Bangladesh: Dhaka Meeting of Lawmakers from Across Globe Tackles Terrorism

Kamran Reza Chowdhury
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170405-BD-iup-620.jpg Shirin Sharmin Chowdhury (third from right), the speaker of Bangladesh’s parliament and chairwoman of the 136th Inter-Parliamentary Union Assembly, briefs reporters at the end of the five-day conference in Dhaka, April 5, 2017.
Star Mail

A five-day meeting of parliamentarians from 134 countries ended in the Bangladeshi capital on Wednesday with MPs urging member-governments to adopt a collective strategy for countering terrorism, among other mutual concerns.

The 136th Assembly of the Inter-Parliamentary Union delegates from six continents met in Dhaka to discuss a range of issues including working together to promote sustainable development and address women’s rights and extreme social inequalities. Parliamentarians said member-countries need to work collectively to combat terrorism.

Saber Hossain Chowdhury, an MP from host country Bangladesh who serves as the IPU president, said its 17-member executive committee had hammered out a strategy for countering violent extremism. India, Thailand, Malaysia and Indonesia are among Asian members of the IPU.

“For the first time, we at the executive committee meeting devised a strategy to prevent violent extremism. Now, we have the outline of the strategy. We will execute the strategy in the coming years,” Chowdhury told BenarNews after the Dhaka conference’s concluding session.

“Our focus is prevention,” Chowdhury said. “We, as the parliamentarians, will try to identify the root causes and address those root causes, whether through allocation of resources or whether through policies or legislation. That will be our work.”

The lawmaker’s home country has been gripped by terrorist attacks, including suicide bombings within the past month, murders of secular bloggers and minorities over the past few years, and a terrorist siege of a café in Dhaka that left 20 hostages, mostly foreigners, dead in July 2016.

The IPU conference opened amid heightened security in Dhaka and as police were ending the last of four anti-terrorist raids in the northeast spanning a week, during which 21 people – 10 militants among them – were killed.

Since the café siege, at least 59 suspected militants have been killed in raids, gunfights with security forces and suicide attacks, including during the last four raids in two northeastern districts.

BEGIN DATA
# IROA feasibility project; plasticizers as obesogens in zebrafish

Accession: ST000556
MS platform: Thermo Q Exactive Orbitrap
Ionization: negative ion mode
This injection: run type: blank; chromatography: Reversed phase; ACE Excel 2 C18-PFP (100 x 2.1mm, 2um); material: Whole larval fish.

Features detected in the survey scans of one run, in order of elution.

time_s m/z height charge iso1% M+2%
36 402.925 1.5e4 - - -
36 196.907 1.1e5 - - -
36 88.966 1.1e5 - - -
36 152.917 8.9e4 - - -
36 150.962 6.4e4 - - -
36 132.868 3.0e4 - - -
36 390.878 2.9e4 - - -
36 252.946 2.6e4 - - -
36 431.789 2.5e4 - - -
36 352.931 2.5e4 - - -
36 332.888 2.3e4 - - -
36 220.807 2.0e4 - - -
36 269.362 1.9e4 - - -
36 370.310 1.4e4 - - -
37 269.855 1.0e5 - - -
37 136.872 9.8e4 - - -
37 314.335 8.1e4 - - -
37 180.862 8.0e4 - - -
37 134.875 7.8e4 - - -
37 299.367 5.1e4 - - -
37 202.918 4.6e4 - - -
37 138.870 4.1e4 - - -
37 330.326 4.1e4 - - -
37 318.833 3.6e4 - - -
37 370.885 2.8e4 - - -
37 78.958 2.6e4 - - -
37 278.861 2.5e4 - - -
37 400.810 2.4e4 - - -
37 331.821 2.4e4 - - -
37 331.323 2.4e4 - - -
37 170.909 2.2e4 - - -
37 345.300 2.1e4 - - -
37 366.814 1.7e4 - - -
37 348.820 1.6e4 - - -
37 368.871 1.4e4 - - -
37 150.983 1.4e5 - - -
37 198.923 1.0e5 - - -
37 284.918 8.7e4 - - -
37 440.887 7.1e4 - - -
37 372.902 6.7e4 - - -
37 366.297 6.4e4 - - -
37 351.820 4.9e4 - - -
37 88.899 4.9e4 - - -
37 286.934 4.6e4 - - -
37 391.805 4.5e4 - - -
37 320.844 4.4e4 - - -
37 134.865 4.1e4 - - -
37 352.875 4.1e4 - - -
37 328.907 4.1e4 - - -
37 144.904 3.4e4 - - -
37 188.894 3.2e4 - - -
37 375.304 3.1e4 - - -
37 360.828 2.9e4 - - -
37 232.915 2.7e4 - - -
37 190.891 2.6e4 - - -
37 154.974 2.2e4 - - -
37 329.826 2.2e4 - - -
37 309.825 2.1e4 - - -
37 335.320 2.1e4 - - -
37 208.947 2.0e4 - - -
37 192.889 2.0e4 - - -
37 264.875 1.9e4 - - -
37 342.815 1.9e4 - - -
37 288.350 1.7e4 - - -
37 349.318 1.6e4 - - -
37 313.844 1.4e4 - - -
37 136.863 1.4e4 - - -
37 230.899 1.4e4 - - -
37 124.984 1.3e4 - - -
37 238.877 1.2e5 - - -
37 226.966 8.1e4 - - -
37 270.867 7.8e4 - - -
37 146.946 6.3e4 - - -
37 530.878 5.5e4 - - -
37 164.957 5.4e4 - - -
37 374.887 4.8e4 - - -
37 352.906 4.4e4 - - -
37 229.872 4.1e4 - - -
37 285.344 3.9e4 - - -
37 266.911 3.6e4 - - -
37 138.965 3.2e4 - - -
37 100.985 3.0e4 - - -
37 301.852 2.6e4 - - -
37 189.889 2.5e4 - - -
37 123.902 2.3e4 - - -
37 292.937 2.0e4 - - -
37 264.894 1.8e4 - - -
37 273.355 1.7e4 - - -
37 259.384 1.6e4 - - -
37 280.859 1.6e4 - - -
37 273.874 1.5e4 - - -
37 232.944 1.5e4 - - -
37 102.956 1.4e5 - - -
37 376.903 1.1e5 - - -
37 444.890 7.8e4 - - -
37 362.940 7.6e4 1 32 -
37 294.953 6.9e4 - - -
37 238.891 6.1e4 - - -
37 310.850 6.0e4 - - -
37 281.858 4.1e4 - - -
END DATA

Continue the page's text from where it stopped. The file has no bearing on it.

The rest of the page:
“In Bangladesh, the government has been neutralizing the militants with preemptive attacks at the dens through intelligence reports. So, the government focus is to take measures so that they [the militants] cannot attack,” Chowdhury said.

Despite the anti-terror crackdown, Bangladesh’s government has not been able to solve the root-causes of the domestic terrorist threat, and a more comprehensive approach is needed, the MP said.

“Previously, we thought, in the Bangladesh context, that poor family members from rural areas and the Madrasa students have been involved in militancy. Now, we see that the youths who grew up in cities and were even from well-to-do families have become militants,” he said.

He was referring to cases of well-educated youths from affluent families who were reported missing last year by Bangladeshi authorities. Some of the young men who carried out the terrorist attack at the Holey Artisan Bakery café were from the country’s upper class, officials said.

Sameerah Ali Musawi, an MP from Iraq, whose government is battling the extremist group Islamic State – which claimed responsibility for the café attack in Dhaka – agreed that a collective strategy was needed to end the scourge of terrorism worldwide.

“We, the Iraq delegation, agree that the governments are not doing enough to stop violent extremism. The MPs have a role to play,” she told BenarNews, adding, “We need regional and global cooperation to fight and eliminate terrorism.”

But to win the fight against radicalism and violent extremism, governments need to understand what is behind it and how they can stop it at the roots, said Rebecca Kadaga, the speaker of Uganda’s parliament.

“We need preemptive campaigns against extremism. For instance, we have to see why a child from a wealthy family goes to fight for ISIL,” she said, using another acronym for IS.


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